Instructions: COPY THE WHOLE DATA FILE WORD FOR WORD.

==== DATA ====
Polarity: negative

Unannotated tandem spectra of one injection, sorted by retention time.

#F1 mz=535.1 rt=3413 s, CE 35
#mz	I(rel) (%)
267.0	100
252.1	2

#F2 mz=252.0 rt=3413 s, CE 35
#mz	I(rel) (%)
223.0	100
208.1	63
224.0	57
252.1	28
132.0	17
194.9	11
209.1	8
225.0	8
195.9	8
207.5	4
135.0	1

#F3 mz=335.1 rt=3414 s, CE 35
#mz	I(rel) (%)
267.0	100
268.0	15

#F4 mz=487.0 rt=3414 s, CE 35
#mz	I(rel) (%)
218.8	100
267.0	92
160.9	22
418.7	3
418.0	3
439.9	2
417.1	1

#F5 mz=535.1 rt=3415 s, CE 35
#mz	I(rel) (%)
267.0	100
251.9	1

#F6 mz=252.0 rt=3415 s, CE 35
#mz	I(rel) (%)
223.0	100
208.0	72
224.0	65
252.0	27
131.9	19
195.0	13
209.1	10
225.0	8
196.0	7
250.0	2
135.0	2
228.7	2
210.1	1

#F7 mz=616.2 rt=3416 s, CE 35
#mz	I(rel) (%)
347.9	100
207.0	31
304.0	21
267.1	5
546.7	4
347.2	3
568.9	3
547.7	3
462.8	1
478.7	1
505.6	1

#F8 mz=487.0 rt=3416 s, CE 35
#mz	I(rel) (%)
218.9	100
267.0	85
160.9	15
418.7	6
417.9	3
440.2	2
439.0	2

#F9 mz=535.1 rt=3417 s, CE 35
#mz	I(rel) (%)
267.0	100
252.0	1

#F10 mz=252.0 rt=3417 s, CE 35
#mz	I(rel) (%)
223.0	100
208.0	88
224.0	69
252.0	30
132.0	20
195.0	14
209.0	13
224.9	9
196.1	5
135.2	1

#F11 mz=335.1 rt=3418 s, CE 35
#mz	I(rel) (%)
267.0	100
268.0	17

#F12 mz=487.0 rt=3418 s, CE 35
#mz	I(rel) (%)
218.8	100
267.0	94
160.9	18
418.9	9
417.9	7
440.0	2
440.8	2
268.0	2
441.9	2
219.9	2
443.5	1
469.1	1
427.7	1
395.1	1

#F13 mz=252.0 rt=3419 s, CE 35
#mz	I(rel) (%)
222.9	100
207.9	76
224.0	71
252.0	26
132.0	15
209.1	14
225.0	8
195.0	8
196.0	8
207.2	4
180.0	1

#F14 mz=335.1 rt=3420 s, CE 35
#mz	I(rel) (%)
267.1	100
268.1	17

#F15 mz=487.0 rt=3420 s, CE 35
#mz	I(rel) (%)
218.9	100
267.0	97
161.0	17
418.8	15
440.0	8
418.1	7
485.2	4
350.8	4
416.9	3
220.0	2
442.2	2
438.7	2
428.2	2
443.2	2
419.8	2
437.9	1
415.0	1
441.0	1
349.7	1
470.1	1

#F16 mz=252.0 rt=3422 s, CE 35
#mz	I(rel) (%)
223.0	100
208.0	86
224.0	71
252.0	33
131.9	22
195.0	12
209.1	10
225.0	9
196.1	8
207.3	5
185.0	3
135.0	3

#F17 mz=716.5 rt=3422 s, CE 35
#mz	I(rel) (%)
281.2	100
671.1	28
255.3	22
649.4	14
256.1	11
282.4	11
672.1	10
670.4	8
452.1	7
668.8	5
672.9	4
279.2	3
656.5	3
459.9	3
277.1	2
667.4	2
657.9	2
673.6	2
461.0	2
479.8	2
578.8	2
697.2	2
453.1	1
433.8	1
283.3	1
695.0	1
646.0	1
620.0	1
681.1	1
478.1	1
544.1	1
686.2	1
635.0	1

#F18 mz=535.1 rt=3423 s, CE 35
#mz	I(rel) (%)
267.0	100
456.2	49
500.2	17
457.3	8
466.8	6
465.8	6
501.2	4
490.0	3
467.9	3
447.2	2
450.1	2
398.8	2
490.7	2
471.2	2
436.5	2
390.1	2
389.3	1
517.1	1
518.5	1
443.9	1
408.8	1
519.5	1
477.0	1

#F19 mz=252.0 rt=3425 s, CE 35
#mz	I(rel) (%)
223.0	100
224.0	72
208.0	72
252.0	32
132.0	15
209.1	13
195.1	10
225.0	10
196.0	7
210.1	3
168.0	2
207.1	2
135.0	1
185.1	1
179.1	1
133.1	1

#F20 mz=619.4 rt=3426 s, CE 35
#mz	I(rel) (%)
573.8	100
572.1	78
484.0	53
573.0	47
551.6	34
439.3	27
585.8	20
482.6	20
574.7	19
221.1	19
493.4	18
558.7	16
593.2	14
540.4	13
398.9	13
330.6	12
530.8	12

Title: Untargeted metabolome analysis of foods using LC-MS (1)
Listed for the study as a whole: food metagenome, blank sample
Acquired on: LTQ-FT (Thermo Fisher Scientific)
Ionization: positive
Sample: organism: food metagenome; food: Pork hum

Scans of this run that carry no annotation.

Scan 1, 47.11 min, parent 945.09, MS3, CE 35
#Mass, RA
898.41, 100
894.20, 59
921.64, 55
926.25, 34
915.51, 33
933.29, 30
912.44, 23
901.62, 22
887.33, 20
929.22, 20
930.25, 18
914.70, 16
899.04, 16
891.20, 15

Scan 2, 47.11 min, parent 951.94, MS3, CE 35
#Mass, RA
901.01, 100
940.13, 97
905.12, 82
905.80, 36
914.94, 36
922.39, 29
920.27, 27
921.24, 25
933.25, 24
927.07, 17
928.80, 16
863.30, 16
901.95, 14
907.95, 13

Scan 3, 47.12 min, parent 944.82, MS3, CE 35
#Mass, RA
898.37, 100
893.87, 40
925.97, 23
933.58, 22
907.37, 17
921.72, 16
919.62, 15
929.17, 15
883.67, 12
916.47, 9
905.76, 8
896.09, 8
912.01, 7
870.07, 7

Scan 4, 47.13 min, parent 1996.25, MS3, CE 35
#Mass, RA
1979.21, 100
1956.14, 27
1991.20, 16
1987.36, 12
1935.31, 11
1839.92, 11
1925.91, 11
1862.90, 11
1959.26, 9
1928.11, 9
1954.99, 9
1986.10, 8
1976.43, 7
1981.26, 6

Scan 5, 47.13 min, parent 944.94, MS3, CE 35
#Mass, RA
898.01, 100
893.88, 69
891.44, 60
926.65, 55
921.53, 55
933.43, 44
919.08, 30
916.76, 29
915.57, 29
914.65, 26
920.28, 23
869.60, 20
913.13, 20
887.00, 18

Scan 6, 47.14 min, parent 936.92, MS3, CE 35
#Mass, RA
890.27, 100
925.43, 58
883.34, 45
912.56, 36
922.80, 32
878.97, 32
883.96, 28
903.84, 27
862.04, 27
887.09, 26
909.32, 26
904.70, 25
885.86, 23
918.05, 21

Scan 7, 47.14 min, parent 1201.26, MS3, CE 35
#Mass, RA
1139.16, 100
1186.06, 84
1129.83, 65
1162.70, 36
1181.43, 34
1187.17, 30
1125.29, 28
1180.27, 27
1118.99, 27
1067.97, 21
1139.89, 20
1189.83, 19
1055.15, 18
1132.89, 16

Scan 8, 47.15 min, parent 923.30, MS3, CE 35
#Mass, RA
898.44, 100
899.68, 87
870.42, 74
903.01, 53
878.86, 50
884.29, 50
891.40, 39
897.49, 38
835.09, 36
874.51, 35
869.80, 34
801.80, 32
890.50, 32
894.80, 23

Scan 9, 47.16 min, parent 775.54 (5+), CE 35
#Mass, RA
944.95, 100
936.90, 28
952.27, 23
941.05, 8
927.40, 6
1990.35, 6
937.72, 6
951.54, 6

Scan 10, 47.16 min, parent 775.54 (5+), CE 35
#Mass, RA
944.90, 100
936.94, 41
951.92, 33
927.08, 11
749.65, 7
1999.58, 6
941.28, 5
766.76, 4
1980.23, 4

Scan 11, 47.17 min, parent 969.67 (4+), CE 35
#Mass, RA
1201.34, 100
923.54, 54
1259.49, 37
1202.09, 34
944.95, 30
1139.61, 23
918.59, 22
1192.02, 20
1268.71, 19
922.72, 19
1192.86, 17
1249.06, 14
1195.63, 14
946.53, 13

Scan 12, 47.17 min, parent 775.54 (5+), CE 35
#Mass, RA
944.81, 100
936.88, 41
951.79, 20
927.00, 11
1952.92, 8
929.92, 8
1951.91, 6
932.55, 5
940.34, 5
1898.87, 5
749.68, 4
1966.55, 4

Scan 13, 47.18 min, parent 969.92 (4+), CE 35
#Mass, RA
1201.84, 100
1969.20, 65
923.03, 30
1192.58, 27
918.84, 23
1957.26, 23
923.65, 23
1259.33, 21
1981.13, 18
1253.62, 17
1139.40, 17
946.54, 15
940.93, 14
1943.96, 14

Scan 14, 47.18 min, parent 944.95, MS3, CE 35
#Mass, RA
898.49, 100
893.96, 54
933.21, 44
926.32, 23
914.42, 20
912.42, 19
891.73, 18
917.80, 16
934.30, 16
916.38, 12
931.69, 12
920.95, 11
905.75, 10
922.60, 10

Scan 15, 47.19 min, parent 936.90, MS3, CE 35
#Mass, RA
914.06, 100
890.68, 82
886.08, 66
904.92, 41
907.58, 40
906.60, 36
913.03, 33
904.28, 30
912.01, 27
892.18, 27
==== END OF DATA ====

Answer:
Polarity: negative

Unannotated tandem spectra of one injection, sorted by retention time.

#F1 mz=535.1 rt=3413 s, CE 35
#mz	I(rel) (%)
267.0	100
252.1	2

#F2 mz=252.0 rt=3413 s, CE 35
#mz	I(rel) (%)
223.0	100
208.1	63
224.0	57
252.1	28
132.0	17
194.9	11
209.1	8
225.0	8
195.9	8
207.5	4
135.0	1

#F3 mz=335.1 rt=3414 s, CE 35
#mz	I(rel) (%)
267.0	100
268.0	15

#F4 mz=487.0 rt=3414 s, CE 35
#mz	I(rel) (%)
218.8	100
267.0	92
160.9	22
418.7	3
418.0	3
439.9	2
417.1	1

#F5 mz=535.1 rt=3415 s, CE 35
#mz	I(rel) (%)
267.0	100
251.9	1

#F6 mz=252.0 rt=3415 s, CE 35
#mz	I(rel) (%)
223.0	100
208.0	72
224.0	65
252.0	27
131.9	19
195.0	13
209.1	10
225.0	8
196.0	7
250.0	2
135.0	2
228.7	2
210.1	1

#F7 mz=616.2 rt=3416 s, CE 35
#mz	I(rel) (%)
347.9	100
207.0	31
304.0	21
267.1	5
546.7	4
347.2	3
568.9	3
547.7	3
462.8	1
478.7	1
505.6	1

#F8 mz=487.0 rt=3416 s, CE 35
#mz	I(rel) (%)
218.9	100
267.0	85
160.9	15
418.7	6
417.9	3
440.2	2
439.0	2

#F9 mz=535.1 rt=3417 s, CE 35
#mz	I(rel) (%)
267.0	100
252.0	1

#F10 mz=252.0 rt=3417 s, CE 35
#mz	I(rel) (%)
223.0	100
208.0	88
224.0	69
252.0	30
132.0	20
195.0	14
209.0	13
224.9	9
196.1	5
135.2	1

#F11 mz=335.1 rt=3418 s, CE 35
#mz	I(rel) (%)
267.0	100
268.0	17

#F12 mz=487.0 rt=3418 s, CE 35
#mz	I(rel) (%)
218.8	100
267.0	94
160.9	18
418.9	9
417.9	7
440.0	2
440.8	2
268.0	2
441.9	2
219.9	2
443.5	1
469.1	1
427.7	1
395.1	1

#F13 mz=252.0 rt=3419 s, CE 35
#mz	I(rel) (%)
222.9	100
207.9	76
224.0	71
252.0	26
132.0	15
209.1	14
225.0	8
195.0	8
196.0	8
207.2	4
180.0	1

#F14 mz=335.1 rt=3420 s, CE 35
#mz	I(rel) (%)
267.1	100
268.1	17

#F15 mz=487.0 rt=3420 s, CE 35
#mz	I(rel) (%)
218.9	100
267.0	97
161.0	17
418.8	15
440.0	8
418.1	7
485.2	4
350.8	4
416.9	3
220.0	2
442.2	2
438.7	2
428.2	2
443.2	2
419.8	2
437.9	1
415.0	1
441.0	1
349.7	1
470.1	1

#F16 mz=252.0 rt=3422 s, CE 35
#mz	I(rel) (%)
223.0	100
208.0	86
224.0	71
252.0	33
131.9	22
195.0	12
209.1	10
225.0	9
196.1	8
207.3	5
185.0	3
135.0	3

#F17 mz=716.5 rt=3422 s, CE 35
#mz	I(rel) (%)
281.2	100
671.1	28
255.3	22
649.4	14
256.1	11
282.4	11
672.1	10
670.4	8
452.1	7
668.8	5
672.9	4
279.2	3
656.5	3
459.9	3
277.1	2
667.4	2
657.9	2
673.6	2
461.0	2
479.8	2
578.8	2
697.2	2
453.1	1
433.8	1
283.3	1
695.0	1
646.0	1
620.0	1
681.1	1
478.1	1
544.1	1
686.2	1
635.0	1

#F18 mz=535.1 rt=3423 s, CE 35
#mz	I(rel) (%)
267.0	100
456.2	49
500.2	17
457.3	8
466.8	6
465.8	6
501.2	4
490.0	3
467.9	3
447.2	2
450.1	2
398.8	2
490.7	2
471.2	2
436.5	2
390.1	2
389.3	1
517.1	1
518.5	1
443.9	1
408.8	1
519.5	1
477.0	1

#F19 mz=252.0 rt=3425 s, CE 35
#mz	I(rel) (%)
223.0	100
224.0	72
208.0	72
252.0	32
132.0	15
209.1	13
195.1	10
225.0	10
196.0	7
210.1	3
168.0	2
207.1	2
135.0	1
185.1	1
179.1	1
133.1	1

#F20 mz=619.4 rt=3426 s, CE 35
#mz	I(rel) (%)
573.8	100
572.1	78
484.0	53
573.0	47
551.6	34
439.3	27
585.8	20
482.6	20
574.7	19
221.1	19
493.4	18
558.7	16
593.2	14
540.4	13
398.9	13
330.6	12
530.8	12

Title: Untargeted metabolome analysis of foods using LC-MS (1)
Listed for the study as a whole: food metagenome, blank sample
Acquired on: LTQ-FT (Thermo Fisher Scientific)
Ionization: positive
Sample: organism: food metagenome; food: Pork hum

Scans of this run that carry no annotation.

Scan 1, 47.11 min, parent 945.09, MS3, CE 35
#Mass, RA
898.41, 100
894.20, 59
921.64, 55
926.25, 34
915.51, 33
933.29, 30
912.44, 23
901.62, 22
887.33, 20
929.22, 20
930.25, 18
914.70, 16
899.04, 16
891.20, 15

Scan 2, 47.11 min, parent 951.94, MS3, CE 35
#Mass, RA
901.01, 100
940.13, 97
905.12, 82
905.80, 36
914.94, 36
922.39, 29
920.27, 27
921.24, 25
933.25, 24
927.07, 17
928.80, 16
863.30, 16
901.95, 14
907.95, 13

Scan 3, 47.12 min, parent 944.82, MS3, CE 35
#Mass, RA
898.37, 100
893.87, 40
925.97, 23
933.58, 22
907.37, 17
921.72, 16
919.62, 15
929.17, 15
883.67, 12
916.47, 9
905.76, 8
896.09, 8
912.01, 7
870.07, 7

Scan 4, 47.13 min, parent 1996.25, MS3, CE 35
#Mass, RA
1979.21, 100
1956.14, 27
1991.20, 16
1987.36, 12
1935.31, 11
1839.92, 11
1925.91, 11
1862.90, 11
1959.26, 9
1928.11, 9
1954.99, 9
1986.10, 8
1976.43, 7
1981.26, 6

Scan 5, 47.13 min, parent 944.94, MS3, CE 35
#Mass, RA
898.01, 100
893.88, 69
891.44, 60
926.65, 55
921.53, 55
933.43, 44
919.08, 30
916.76, 29
915.57, 29
914.65, 26
920.28, 23
869.60, 20
913.13, 20
887.00, 18

Scan 6, 47.14 min, parent 936.92, MS3, CE 35
#Mass, RA
890.27, 100
925.43, 58
883.34, 45
912.56, 36
922.80, 32
878.97, 32
883.96, 28
903.84, 27
862.04, 27
887.09, 26
909.32, 26
904.70, 25
885.86, 23
918.05, 21

Scan 7, 47.14 min, parent 1201.26, MS3, CE 35
#Mass, RA
1139.16, 100
1186.06, 84
1129.83, 65
1162.70, 36
1181.43, 34
1187.17, 30
1125.29, 28
1180.27, 27
1118.99, 27
1067.97, 21
1139.89, 20
1189.83, 19
1055.15, 18
1132.89, 16

Scan 8, 47.15 min, parent 923.30, MS3, CE 35
#Mass, RA
898.44, 100
899.68, 87
870.42, 74
903.01, 53
878.86, 50
884.29, 50
891.40, 39
897.49, 38
835.09, 36
874.51, 35
869.80, 34
801.80, 32
890.50, 32
894.80, 23

Scan 9, 47.16 min, parent 775.54 (5+), CE 35
#Mass, RA
944.95, 100
936.90, 28
952.27, 23
941.05, 8
927.40, 6
1990.35, 6
937.72, 6
951.54, 6

Scan 10, 47.16 min, parent 775.54 (5+), CE 35
#Mass, RA
944.90, 100
936.94, 41
951.92, 33
927.08, 11
749.65, 7
1999.58, 6
941.28, 5
766.76, 4
1980.23, 4

Scan 11, 47.17 min, parent 969.67 (4+), CE 35
#Mass, RA
1201.34, 100
923.54, 54
1259.49, 37
1202.09, 34
944.95, 30
1139.61, 23
918.59, 22
1192.02, 20
1268.71, 19
922.72, 19
1192.86, 17
1249.06, 14
1195.63, 14
946.53, 13

Scan 12, 47.17 min, parent 775.54 (5+), CE 35
#Mass, RA
944.81, 100
936.88, 41
951.79, 20
927.00, 11
1952.92, 8
929.92, 8
1951.91, 6
932.55, 5
940.34, 5
1898.87, 5
749.68, 4
1966.55, 4

Scan 13, 47.18 min, parent 969.92 (4+), CE 35
#Mass, RA
1201.84, 100
1969.20, 65
923.03, 30
1192.58, 27
918.84, 23
1957.26, 23
923.65, 23
1259.33, 21
1981.13, 18
1253.62, 17
1139.40, 17
946.54, 15
940.93, 14
1943.96, 14

Scan 14, 47.18 min, parent 944.95, MS3, CE 35
#Mass, RA
898.49, 100
893.96, 54
933.21, 44
926.32, 23
914.42, 20
912.42, 19
891.73, 18
917.80, 16
934.30, 16
916.38, 12
931.69, 12
920.95, 11
905.75, 10
922.60, 10

Scan 15, 47.19 min, parent 936.90, MS3, CE 35
#Mass, RA
914.06, 100
890.68, 82
886.08, 66
904.92, 41
907.58, 40
906.60, 36
913.03, 33
904.28, 30
912.01, 27
892.18, 27